'Yakhal’ Inkomo' exhibition to open at Javett-UP as part of Bongi Dhlomo collection

Posted on March 25, 2022

On 26 March 2022, the Javett Art Centre at the University of Pretoria (Javett-UP) will open the much-anticipated Yakhal’ Inkomo exhibition, the first curatorial iteration from the Bongi Dhlomo collection.

The exhibition, which will run until 15 January 2023, is guest-curated by Tumelo Mosaka along with Sipho Mndanda and Phumzile Nombuso Twala and will be at the heart of Javett-UP’s 2022 education mediation and public engagement programming.

Yakhal’ Inkomo aims to incite, inspire and sustain new engagement with various creative forms that are at the heart of articulating a raw and truthful experience of apartheid. The exhibition will be accompanied by an extensive educational and public engagement programme at Javett-UP, online and at various locations around Gauteng. It will feature film screenings, conversations, workshops and performances.

The Bongi Dhlomo collection features pieces by some of the most important artists working in South Africa between 1960 and 1990. The works were collected between 2017 and 2019 by artist and curator Bongi Dhlomo on behalf of the Javett Foundation, and is a unique, educative assemblage of more than 100 classical 20th-century artworks produced by black artists in South Africa. 

Ukuzalwa kukaJesu

"Ukuzalwa Kukajesu (The birth of Jesus)" by Bonakele Ntshalintshali 

These diverse pieces provide aesthetic glimpses into the personal and collective experiences of South Africans during the tumultuous 20th century. The collection was formed to facilitate meaningful dialogue between contemporary audiences and the country’s recent history.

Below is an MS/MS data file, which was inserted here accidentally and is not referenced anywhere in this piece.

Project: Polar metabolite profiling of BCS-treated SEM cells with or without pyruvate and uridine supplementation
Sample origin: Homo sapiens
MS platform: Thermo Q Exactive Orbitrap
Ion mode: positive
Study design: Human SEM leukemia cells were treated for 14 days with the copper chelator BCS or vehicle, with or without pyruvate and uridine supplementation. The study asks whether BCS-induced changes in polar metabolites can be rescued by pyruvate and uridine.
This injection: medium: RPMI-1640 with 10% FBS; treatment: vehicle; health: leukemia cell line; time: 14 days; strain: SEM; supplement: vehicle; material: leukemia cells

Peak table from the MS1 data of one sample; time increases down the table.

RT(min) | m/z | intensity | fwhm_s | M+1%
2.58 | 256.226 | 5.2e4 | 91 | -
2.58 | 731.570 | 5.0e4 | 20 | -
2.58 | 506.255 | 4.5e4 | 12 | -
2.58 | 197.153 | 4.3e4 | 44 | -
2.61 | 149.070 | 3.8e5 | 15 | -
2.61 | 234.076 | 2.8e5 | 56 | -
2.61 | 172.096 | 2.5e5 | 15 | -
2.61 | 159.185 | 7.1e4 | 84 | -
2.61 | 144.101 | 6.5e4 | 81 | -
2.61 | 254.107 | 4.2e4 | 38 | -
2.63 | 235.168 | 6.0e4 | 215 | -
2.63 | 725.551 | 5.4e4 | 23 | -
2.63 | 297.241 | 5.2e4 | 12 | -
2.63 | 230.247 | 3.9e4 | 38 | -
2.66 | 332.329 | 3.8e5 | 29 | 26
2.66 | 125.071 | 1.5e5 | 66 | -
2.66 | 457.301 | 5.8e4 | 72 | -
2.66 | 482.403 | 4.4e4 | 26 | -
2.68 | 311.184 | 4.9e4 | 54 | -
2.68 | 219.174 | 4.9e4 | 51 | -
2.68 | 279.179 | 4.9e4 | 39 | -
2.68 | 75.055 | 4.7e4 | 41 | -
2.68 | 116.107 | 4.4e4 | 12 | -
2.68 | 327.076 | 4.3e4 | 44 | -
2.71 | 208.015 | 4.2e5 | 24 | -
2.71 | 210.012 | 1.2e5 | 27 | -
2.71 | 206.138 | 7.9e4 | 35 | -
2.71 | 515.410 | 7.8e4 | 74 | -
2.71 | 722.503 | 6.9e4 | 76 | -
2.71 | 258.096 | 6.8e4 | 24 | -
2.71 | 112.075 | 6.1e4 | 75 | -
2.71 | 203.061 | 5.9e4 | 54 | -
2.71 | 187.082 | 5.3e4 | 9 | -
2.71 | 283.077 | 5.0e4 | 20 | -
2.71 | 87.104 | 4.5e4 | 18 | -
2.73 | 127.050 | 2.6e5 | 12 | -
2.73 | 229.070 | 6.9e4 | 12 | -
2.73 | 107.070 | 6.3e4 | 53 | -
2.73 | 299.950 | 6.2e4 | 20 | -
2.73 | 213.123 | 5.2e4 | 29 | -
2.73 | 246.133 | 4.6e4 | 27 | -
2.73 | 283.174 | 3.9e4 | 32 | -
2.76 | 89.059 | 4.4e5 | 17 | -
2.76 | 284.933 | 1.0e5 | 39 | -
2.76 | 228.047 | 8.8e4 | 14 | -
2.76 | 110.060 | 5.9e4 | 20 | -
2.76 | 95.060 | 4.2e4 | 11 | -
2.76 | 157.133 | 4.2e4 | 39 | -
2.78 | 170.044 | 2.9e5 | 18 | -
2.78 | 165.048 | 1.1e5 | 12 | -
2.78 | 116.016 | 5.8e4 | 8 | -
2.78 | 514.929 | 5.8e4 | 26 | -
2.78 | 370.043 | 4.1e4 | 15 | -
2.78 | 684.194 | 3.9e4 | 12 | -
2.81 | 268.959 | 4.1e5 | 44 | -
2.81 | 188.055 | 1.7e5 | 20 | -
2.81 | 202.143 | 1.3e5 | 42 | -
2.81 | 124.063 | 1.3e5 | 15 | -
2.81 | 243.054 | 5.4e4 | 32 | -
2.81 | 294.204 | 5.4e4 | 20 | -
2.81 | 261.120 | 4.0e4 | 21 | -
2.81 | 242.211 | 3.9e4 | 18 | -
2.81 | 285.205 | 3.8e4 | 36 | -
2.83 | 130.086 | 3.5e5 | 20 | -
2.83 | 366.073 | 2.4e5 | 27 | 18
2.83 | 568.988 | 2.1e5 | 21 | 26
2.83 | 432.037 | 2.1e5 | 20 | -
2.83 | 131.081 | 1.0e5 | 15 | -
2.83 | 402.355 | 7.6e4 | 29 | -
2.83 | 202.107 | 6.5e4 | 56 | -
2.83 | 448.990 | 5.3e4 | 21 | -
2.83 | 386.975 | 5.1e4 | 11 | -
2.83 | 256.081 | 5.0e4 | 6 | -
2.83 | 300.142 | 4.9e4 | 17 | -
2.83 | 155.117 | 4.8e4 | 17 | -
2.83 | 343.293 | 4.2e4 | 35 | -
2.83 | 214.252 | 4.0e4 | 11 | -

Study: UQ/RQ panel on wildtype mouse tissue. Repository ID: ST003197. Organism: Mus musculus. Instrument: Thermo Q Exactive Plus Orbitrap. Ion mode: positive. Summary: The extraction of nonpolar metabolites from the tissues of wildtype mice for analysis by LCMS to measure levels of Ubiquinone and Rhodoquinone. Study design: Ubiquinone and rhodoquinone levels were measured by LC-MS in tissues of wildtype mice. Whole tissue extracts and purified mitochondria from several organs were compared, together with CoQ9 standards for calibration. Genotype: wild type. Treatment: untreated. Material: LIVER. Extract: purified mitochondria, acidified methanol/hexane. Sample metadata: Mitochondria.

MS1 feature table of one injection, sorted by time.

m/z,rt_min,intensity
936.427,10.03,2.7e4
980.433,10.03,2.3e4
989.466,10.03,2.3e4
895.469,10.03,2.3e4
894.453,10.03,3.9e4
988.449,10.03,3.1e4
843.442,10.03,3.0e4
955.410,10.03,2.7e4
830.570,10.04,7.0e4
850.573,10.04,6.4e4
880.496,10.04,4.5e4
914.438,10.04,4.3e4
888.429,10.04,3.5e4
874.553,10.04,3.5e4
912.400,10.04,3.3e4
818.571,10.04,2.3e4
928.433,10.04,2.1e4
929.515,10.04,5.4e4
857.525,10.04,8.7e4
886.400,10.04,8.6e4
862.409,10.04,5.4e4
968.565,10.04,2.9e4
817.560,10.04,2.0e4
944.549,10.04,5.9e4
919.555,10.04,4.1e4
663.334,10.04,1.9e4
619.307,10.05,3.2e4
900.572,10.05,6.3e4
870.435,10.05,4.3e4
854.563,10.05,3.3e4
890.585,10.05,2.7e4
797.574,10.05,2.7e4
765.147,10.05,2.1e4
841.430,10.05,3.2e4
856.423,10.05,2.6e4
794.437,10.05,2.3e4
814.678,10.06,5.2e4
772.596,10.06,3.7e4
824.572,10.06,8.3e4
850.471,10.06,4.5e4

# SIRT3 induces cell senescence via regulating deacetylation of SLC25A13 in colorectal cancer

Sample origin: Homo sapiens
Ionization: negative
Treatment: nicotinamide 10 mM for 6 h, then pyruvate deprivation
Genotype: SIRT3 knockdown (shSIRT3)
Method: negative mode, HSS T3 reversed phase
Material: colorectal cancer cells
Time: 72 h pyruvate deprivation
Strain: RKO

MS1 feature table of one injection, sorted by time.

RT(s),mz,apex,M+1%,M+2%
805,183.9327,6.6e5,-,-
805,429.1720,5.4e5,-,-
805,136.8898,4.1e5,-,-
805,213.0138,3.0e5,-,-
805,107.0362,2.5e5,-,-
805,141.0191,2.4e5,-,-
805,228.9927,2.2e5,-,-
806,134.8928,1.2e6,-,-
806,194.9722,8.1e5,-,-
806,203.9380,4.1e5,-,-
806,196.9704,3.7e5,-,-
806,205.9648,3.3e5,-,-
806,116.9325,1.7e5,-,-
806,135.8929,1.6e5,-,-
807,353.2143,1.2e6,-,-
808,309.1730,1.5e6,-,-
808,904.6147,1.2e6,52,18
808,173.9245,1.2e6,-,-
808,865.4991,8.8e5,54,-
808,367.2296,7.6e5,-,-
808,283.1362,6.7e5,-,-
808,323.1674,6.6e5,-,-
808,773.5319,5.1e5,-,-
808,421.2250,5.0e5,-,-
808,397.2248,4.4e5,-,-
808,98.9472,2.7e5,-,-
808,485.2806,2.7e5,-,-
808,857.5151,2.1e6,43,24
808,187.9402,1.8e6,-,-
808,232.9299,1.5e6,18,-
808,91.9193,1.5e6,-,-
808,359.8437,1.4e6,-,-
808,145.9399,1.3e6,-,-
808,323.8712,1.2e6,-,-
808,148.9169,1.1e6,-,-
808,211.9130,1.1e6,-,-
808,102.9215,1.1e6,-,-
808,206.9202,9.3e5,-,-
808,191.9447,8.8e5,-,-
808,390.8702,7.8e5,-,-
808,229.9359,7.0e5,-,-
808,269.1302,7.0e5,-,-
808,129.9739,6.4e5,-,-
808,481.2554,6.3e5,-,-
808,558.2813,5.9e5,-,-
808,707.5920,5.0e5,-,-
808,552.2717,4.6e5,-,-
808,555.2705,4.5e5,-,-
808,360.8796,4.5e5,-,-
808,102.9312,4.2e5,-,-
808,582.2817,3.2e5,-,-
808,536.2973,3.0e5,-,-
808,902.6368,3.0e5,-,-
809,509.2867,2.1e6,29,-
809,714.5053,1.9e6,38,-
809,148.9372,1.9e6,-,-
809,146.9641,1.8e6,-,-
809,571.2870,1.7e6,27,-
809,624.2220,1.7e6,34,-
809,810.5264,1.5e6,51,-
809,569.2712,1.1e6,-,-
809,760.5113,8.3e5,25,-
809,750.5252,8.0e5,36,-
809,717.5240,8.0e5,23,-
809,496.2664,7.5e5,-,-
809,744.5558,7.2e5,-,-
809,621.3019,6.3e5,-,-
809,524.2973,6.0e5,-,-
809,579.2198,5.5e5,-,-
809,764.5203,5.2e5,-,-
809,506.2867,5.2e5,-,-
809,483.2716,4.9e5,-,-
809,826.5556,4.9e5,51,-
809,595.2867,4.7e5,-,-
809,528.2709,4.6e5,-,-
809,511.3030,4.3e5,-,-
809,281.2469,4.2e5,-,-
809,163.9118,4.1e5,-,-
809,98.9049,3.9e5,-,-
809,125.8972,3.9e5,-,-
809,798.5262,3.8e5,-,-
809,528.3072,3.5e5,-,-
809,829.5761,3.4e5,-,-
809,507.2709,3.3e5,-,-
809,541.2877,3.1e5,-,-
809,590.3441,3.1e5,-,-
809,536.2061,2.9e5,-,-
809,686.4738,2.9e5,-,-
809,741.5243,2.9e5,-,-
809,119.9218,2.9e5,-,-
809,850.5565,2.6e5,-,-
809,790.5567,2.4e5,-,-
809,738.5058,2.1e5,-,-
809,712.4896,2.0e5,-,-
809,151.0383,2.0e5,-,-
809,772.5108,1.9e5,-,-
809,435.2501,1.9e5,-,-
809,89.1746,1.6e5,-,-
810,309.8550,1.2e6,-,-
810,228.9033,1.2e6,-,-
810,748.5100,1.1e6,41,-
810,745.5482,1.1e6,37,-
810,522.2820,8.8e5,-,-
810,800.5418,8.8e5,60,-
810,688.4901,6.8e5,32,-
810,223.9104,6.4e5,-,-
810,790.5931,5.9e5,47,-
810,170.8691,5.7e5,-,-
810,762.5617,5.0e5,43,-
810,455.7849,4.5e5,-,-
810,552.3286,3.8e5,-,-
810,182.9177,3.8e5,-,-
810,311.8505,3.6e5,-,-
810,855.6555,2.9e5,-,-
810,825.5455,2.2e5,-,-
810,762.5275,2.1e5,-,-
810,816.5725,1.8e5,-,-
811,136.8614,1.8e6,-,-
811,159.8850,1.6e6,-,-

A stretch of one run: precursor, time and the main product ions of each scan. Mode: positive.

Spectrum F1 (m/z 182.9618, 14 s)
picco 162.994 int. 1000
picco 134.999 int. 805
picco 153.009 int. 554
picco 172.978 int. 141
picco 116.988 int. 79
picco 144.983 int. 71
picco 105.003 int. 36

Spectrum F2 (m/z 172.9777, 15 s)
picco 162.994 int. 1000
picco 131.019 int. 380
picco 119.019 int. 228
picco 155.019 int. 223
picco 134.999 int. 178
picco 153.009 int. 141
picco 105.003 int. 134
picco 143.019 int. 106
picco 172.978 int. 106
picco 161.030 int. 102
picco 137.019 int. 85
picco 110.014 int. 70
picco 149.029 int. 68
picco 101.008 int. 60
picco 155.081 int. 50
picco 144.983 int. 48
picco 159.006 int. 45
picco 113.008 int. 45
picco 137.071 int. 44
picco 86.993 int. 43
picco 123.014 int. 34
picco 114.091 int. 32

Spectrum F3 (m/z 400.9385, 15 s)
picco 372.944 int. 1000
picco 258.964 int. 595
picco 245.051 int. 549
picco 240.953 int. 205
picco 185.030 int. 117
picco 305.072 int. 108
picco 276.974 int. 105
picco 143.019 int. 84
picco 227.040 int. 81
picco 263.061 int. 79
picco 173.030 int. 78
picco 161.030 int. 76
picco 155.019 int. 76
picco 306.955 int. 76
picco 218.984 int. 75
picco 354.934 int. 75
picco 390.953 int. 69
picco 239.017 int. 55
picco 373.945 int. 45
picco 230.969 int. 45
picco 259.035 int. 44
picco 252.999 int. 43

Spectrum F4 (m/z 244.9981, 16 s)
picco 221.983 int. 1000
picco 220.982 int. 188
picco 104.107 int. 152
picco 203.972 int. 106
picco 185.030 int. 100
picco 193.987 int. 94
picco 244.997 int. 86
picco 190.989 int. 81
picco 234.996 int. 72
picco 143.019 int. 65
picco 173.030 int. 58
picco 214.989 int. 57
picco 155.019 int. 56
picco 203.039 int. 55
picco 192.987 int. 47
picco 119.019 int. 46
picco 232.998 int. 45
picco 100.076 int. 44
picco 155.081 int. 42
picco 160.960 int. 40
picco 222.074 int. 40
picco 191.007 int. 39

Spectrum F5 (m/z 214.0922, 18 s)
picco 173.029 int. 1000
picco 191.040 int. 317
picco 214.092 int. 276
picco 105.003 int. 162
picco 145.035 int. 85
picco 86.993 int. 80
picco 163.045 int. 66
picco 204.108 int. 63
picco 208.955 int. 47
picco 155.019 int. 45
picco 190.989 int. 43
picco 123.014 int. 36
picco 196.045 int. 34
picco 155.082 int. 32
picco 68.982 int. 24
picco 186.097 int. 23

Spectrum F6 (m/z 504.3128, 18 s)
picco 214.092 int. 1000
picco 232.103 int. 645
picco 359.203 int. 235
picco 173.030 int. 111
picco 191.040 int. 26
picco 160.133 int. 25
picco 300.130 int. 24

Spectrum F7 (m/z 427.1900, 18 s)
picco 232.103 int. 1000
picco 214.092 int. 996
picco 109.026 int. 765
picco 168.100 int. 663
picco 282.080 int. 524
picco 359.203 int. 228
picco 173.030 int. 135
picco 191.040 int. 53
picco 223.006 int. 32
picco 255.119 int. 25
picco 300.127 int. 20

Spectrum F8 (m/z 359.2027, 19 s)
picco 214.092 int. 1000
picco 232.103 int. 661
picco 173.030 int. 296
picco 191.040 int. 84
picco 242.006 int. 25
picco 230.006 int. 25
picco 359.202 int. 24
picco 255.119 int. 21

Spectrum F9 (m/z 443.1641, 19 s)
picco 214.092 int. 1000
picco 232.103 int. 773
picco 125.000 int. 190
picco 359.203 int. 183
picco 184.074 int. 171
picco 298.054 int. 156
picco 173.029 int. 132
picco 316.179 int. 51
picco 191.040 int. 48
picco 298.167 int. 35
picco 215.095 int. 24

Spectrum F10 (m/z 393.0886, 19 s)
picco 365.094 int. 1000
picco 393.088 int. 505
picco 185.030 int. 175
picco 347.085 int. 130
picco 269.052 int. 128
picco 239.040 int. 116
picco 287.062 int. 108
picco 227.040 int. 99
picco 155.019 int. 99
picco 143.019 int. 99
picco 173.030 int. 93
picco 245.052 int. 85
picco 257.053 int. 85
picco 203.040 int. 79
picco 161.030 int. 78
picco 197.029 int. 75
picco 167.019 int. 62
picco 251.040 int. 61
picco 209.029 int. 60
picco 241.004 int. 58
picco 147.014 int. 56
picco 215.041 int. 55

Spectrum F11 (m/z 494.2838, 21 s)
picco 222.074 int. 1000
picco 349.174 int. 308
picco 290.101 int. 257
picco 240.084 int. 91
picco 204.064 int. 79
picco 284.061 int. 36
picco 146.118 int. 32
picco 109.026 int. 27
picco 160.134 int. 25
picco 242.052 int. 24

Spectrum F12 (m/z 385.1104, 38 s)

Inspired by Dhlomo’s passion and activism in the arts and for black artists, lead curator Mosaka sought to understand what this specific period meant for Dhlomo and black artists in general, across all genres. Both the exhibition concept and title arose out of these conversations.  

“I started asking what was at risk and who the art was for,” Mosaka says. “What were the conversations happening among them as creative beings? There are shifts and changes depending on the decade, and when one looks at the work, even though there are familiar tropes, such as ‘township art’, there are nuances that open doors, and questions that exist and have not been dealt with.” 

Yakhal’ Inkomo translates as “bellowing bull” and is borrowed from saxophonist and composer Winston Mankunku Ngozi’s 1968 jazz masterpiece of the same name. In the song, the “bull” is crying to be rescued from slaughter and represents black people’s victimhood under apartheid. The musical composition captured the sound and cries that were not permitted, instead expressing the mood and feeling of suffering through the rhythms and sound of the horn. The bellowing bull cannot be silenced.

Zion Church Dancers by Ephraim Ngatane

"Zion Church Dancers" by Ephraim Ngatane

For the exhibition, Mosaka drew on the metaphor of a bull to characterise this time and thematic content. The bull is steeped in symbolism in Africa; it embodies strength, hope, material wealth, resilience and spiritual connection. Drawing from both the collection and other artistic expressions from the same period, Mosaka sought out conceptual linkages that address how physical and imagined realities offered opportunities for artists to explore their subjective positions under apartheid.

The works will be arranged around the concepts of alienation, nostalgia, mobility and spirituality, taking a thematic rather than a chronological approach. However, notable touchpoints such as the 1960 Sharpeville massacre and 1976 Soweto uprising will be highlighted to demonstrate the creative and sensory experiences that were produced in response to these traumatic events.

“Winston Mankunku’s song arose out of an apartheid-inflicted trauma on a black body,” Javett-UP CEO Lekgetho Makola says. “It was in response to the continuing erosion of human dignity during his time. We are now three decades into a liberated, democratic society, within which the manifestation of trauma is still prevalent to the same body in particular. This is an irony of post-apartheid South African society. The curatorial concept and process begin to respond to this persisting trauma via creative artistic processes. It calls for revisiting our histories to learn anew how to use culture to confront corrupted power.”

To book in advance for the exhibition, contact [email protected]. Visit www.javettup.art for more information.

Published by Hlengiwe Mnguni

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